The Surface 3 isn't quite the Surface Mini that you may have been holding out for over the past 18 months (it's more of a mini-me), but it's the closest Microsoft has come yet to making a truly portable tablet that feels like a laptop replacement. At 622 grams it's only slightly heavier than the 10.1-inch T100 Chi (570 grams), which isn't surprising given its larger dimensions.
It is however noticeably lighter in the hand compared to the Surface Pro 3, which remains an impressive feat of engineering at 798 grams. Despite the Surface 3's wafer-thin Type Cover keyboard, it measures 8.7mm thick compared to the T100's 8mm but is a touch more comfortable to hold thanks to the Type Cover's soft material, versus the Chi's cool, cold to touch aluminium.
Here is the spec sheet of the review model provided to TechRadar:
- Processor: Quad Core Intel Atom x7-78700 processor (2MB Cache, 1.6GHz turbo boost to 2.4GHz)
- Operating System: Windows 8.1
- Storage: 128GB flash memory
- RAM: 4GB
- Display: 10.8-inch ClearType Full HD Plus Display (1920 x 1200)
- Graphics: Integrated Intel HD Graphics
- Ports: Full-size USB 3.0, Mini DisplayPort
- Card Reader: MicroSD card reader; Micro USB charging port; Headset Jack; Cover port
- Camera: 3.5 megapixel front-facing camera; 8.0 megapixel rear-facing camera with autofocus
- Networking: Wi-Fi (802.11 a/b/g/n/ac); Bluetooth 4.0
- Interface: 1 x Combo audio jack / 1 x micro SUB / 1 x HDMI / 1 x SD card reader / 1 x AC adapter plug / 1 x volume up/down
- Battery: Up to 10 hours of video playback
- Dimensions: 267mm x 187mm x 8.7mm
- Weight: 622g
The Surface 3's display is quite literally one of the brightest points of the device, hitting a stonking 416 cd/m2 (or nits) when measured with our i1Display Pro colorimeter. Bright displays have been a staple feature of Microsoft's Surface line since the Surface 2, and it's an area where the Surface 3 doesn't disappoint. It comfortably beats the T100 Chi's 319.2 cd/m2 and is slightly more geared toward outdoor viewing than Asus's tablet.
I tried browsing a few webpages on a particularly sunny day, and while it's difficult to read the screen in direct sunlight (which isn't helped by the glossy IPS display), it's definitely bright enough if you can catch even slight shade. The Surface 3's IPS panel provides excellent viewing angles which means you won't have to crane your neck when leaning over to watch video or other content with a friend.
Even at a smaller 10.8-inches in size, its 1,920 x 1,200 pixel-resolution allowed me to comfortably fit two screens side-by-side, making it great for getting productive on the go.
The display supports full 10-point multi-touch, which I found fast and responsive - although it's easier to pick out toolbars and menus using the Surface Pen if you have scaling set to a low percentage in Windows.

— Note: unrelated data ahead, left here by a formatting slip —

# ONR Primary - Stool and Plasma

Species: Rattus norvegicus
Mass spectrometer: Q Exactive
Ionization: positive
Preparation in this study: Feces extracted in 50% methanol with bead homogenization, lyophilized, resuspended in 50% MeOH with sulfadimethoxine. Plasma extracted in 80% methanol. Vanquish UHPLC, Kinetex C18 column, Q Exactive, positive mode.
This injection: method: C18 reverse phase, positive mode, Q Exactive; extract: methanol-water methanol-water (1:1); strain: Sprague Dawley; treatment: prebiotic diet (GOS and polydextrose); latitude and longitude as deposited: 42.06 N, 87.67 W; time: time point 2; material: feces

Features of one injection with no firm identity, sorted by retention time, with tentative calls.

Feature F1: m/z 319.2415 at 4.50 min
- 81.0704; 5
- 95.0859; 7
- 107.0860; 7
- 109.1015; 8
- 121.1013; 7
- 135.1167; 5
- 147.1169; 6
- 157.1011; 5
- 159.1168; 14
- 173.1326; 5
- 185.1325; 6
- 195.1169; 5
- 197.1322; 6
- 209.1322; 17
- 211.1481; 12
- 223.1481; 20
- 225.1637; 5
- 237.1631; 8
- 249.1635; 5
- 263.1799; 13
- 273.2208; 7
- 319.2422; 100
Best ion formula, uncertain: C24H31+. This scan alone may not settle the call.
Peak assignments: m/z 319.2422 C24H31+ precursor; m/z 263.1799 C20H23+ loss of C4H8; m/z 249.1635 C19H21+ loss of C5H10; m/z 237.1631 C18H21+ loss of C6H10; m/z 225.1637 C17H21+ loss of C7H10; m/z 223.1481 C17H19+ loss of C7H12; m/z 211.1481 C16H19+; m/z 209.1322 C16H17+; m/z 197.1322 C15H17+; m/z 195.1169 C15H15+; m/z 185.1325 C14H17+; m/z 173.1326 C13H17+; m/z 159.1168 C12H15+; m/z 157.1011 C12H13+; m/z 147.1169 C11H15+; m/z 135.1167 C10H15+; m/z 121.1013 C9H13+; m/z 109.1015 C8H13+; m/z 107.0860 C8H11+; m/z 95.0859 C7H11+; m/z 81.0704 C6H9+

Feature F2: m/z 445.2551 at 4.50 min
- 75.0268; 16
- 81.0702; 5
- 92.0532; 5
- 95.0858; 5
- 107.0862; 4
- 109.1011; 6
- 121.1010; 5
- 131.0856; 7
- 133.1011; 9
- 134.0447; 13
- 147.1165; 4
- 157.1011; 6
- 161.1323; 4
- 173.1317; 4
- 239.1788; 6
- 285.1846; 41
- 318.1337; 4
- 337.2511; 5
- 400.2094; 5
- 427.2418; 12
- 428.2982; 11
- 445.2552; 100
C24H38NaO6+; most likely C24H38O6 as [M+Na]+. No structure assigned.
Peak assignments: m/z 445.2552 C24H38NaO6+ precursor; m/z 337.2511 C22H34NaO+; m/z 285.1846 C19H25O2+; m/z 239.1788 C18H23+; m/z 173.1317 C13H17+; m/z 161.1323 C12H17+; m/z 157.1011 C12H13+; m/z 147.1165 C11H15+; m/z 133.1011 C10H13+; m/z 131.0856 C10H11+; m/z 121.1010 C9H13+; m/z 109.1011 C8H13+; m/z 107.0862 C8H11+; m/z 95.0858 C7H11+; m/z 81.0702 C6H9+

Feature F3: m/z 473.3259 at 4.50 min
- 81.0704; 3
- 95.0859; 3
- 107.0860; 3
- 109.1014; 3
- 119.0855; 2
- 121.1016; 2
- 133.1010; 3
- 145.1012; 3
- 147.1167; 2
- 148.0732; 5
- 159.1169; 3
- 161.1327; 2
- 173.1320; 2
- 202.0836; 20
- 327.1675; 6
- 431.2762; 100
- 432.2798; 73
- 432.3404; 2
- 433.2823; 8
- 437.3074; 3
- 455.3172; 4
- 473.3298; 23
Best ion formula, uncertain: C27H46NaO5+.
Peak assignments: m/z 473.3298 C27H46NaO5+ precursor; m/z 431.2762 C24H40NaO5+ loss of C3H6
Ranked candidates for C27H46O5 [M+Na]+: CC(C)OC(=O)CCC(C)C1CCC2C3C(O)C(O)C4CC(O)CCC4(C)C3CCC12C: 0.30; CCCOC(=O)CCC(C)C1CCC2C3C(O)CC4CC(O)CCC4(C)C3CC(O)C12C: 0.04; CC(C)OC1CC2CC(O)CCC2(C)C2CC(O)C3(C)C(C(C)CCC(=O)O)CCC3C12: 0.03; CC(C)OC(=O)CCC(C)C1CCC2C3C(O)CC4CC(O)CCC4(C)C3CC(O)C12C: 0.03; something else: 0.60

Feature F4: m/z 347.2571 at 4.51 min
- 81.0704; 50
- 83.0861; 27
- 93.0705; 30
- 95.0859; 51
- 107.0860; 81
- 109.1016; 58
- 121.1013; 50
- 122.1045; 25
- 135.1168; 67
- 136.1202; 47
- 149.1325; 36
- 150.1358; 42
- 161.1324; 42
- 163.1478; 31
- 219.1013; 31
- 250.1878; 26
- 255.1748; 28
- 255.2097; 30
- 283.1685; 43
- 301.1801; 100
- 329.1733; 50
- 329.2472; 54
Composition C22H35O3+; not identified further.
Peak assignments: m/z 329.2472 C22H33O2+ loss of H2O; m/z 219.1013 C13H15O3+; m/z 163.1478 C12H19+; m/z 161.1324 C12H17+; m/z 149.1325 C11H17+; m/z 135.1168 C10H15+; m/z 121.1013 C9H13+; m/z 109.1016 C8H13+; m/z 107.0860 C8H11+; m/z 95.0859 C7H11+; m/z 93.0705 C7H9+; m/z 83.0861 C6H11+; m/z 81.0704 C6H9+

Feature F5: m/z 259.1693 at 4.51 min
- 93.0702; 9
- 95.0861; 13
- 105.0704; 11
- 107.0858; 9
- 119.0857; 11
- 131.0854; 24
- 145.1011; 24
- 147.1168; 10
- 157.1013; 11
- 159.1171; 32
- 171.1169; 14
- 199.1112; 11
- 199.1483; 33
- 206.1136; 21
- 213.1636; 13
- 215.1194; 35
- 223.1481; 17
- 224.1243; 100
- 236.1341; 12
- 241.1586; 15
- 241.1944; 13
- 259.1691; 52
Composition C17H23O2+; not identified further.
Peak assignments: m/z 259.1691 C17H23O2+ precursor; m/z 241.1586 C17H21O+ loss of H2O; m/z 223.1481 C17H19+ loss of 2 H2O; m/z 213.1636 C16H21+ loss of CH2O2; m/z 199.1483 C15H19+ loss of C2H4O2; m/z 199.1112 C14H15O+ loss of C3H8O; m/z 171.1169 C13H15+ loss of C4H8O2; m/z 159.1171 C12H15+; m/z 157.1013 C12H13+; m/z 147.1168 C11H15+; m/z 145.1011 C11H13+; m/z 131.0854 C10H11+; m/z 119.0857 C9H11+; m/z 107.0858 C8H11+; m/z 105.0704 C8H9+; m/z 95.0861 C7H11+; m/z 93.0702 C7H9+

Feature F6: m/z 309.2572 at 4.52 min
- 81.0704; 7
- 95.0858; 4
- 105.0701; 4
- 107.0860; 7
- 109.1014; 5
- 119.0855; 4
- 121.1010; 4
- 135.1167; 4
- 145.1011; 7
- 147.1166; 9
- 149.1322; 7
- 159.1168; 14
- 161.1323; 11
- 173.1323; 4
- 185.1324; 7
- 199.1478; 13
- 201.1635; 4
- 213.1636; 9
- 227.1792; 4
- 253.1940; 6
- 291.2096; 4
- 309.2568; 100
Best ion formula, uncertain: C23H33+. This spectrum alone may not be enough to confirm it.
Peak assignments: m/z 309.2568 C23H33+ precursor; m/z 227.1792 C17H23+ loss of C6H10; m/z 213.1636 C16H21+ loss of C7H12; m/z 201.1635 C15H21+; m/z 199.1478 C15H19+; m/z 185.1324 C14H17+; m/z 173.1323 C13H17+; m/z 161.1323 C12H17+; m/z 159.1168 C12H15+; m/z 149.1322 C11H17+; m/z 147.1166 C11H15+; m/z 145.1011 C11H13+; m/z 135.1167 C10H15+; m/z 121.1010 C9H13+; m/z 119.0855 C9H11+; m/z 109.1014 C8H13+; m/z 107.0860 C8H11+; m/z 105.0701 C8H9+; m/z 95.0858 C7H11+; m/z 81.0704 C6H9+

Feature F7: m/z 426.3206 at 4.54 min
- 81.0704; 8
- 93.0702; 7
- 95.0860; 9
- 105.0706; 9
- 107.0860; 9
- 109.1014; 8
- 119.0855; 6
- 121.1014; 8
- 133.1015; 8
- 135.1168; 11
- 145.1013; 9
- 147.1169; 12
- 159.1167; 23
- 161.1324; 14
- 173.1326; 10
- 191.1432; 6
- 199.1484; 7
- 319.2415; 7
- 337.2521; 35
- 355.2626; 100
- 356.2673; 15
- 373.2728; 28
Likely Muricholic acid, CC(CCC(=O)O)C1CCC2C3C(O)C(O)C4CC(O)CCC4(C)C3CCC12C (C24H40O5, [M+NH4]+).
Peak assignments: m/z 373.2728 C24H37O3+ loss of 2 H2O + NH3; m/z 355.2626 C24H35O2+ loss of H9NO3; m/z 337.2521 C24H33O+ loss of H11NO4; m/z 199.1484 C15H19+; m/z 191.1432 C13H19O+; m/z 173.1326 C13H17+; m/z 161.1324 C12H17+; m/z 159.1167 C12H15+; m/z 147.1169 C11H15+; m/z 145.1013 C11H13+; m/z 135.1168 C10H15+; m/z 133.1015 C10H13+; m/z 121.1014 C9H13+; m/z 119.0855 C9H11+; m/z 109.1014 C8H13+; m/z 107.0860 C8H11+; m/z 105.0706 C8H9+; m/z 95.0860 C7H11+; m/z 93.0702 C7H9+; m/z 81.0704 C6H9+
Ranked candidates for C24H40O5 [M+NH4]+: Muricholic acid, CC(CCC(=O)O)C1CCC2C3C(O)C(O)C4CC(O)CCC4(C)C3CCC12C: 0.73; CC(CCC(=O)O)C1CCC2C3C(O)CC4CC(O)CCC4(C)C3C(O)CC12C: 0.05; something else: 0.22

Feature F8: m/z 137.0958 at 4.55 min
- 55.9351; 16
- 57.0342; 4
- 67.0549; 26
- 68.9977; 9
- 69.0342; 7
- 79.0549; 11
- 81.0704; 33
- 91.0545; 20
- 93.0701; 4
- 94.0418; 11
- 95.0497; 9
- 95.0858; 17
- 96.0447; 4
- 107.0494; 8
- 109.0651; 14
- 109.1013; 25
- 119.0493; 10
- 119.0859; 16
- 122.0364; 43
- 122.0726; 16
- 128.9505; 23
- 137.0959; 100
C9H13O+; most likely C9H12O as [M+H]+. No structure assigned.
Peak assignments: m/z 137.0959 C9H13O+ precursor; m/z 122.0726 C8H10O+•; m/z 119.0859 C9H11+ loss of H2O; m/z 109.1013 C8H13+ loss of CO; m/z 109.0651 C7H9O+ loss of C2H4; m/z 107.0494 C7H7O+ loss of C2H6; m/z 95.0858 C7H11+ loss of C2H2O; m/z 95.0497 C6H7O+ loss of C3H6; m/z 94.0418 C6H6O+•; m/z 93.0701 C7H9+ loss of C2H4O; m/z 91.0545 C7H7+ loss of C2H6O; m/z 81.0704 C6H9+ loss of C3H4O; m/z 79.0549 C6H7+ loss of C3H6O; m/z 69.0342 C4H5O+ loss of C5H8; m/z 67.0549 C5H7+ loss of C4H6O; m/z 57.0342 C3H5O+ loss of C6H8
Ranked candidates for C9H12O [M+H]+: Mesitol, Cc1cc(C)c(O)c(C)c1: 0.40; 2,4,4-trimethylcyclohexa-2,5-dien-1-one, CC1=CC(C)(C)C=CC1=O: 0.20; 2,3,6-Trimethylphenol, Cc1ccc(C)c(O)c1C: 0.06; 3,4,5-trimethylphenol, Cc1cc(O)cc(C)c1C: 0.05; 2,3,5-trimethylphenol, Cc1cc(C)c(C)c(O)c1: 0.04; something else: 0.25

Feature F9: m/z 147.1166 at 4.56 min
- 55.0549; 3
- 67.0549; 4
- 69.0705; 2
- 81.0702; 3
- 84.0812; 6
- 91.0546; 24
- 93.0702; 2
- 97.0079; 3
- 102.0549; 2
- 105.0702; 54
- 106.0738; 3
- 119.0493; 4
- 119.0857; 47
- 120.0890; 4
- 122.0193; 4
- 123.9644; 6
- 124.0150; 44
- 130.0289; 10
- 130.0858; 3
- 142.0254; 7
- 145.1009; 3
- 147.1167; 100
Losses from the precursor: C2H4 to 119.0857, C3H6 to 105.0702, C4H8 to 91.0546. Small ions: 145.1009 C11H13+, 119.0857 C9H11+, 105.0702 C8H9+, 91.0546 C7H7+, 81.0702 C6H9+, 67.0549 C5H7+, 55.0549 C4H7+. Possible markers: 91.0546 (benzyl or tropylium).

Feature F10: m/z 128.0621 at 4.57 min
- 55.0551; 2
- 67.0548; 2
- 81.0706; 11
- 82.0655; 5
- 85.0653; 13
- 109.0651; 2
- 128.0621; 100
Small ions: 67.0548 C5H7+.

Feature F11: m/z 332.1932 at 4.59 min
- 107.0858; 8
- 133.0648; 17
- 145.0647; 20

The Surface 3 has more than enough ports to get you by on the road, including a MiniDisplay port, microSD card reader, headset jack, cover port and micro-USB charging port. Microsoft has resisted the urge to include a USB Type-C port at this point in time, instead sticking a full-size USB 3.0 port on the right-hand side. It's a sensible decision given the Surface 3's target audience, which is primarily students and anyone who needs to hook up the odd peripheral on the move.
A power button on the top-right hand sits alongside a volume rocker, all of which are easily accessible and can be pressed without having them in your line of sight.
On the underside of the Surface is a magnetic strip which latches the Type Cover in place. Once attached, the keyboard requires a strong sharp tug to detach - you could literally swing the tablet above your head without it coming off (a risky test - obviously).
The Surface 3 has a 3-position kickstand, which gives you a trio of reasons as to why it's not as good as the Surface Pro 3's multi-position kickstand. Better in every way, the Pro's kickstand was a boon for artists who require a flatter surface to draw with the Surface Pen. Its omission is a shame, but the three angles provided proved enough for anything I was doing on it.
As with the Surface Pro 3, the Surface 3 can be used with a docking station to connect monitors, mice, keyboards and other peripherals. Unfortunately it's proprietary, meaning you can't chop and change between the Surface 3 and the Surface Pro 3 as the latter won't fit. It provides access to most ports missing on the device itself, adding two USB 2.0 and two USB 3.0 ports, a miniDisplayPort and a headphone jack.
Dial up the power
A micro-USB connection is used to charge the Surface 3, meaning you can power it using the same cable as your smartphone - a handy option. The caveat is that if you're not using the supplied mains converter, you'll need to use a device with sufficient output to charge the tablet; try charging it using a MacBook Air's USB port, for example, and it'll sit there while giving you a blank look (as much of a slab of aluminium and plastic can).
The cable inserts into the right-hand side of the tablet and lights up a white LED to indicate that it's charging. It's not difficult to insert into the device but requires slightly more concentration than the Surface Pro 3's connector (IE - you have to look at it), which popped out easily if you tripped over the power cable - a bit like Apple's MacBook MagSafe adapter.
Get your leg wrapped around the Surface 3's power cable and it would probably do its best impression of a drone.
As you might expect from Microsoft, the Surface 3 is mercifully free of bloatware, shipping with a few key applications in addition to the standard array of weather, calendar and mail apps that come with Windows 8.1.
- Microsoft Office 365 Personal (One-year's subscription)
- Fresh Paint
- Internet Explorer
- Drawboard PDF
- Food & Drink
- Sound recorder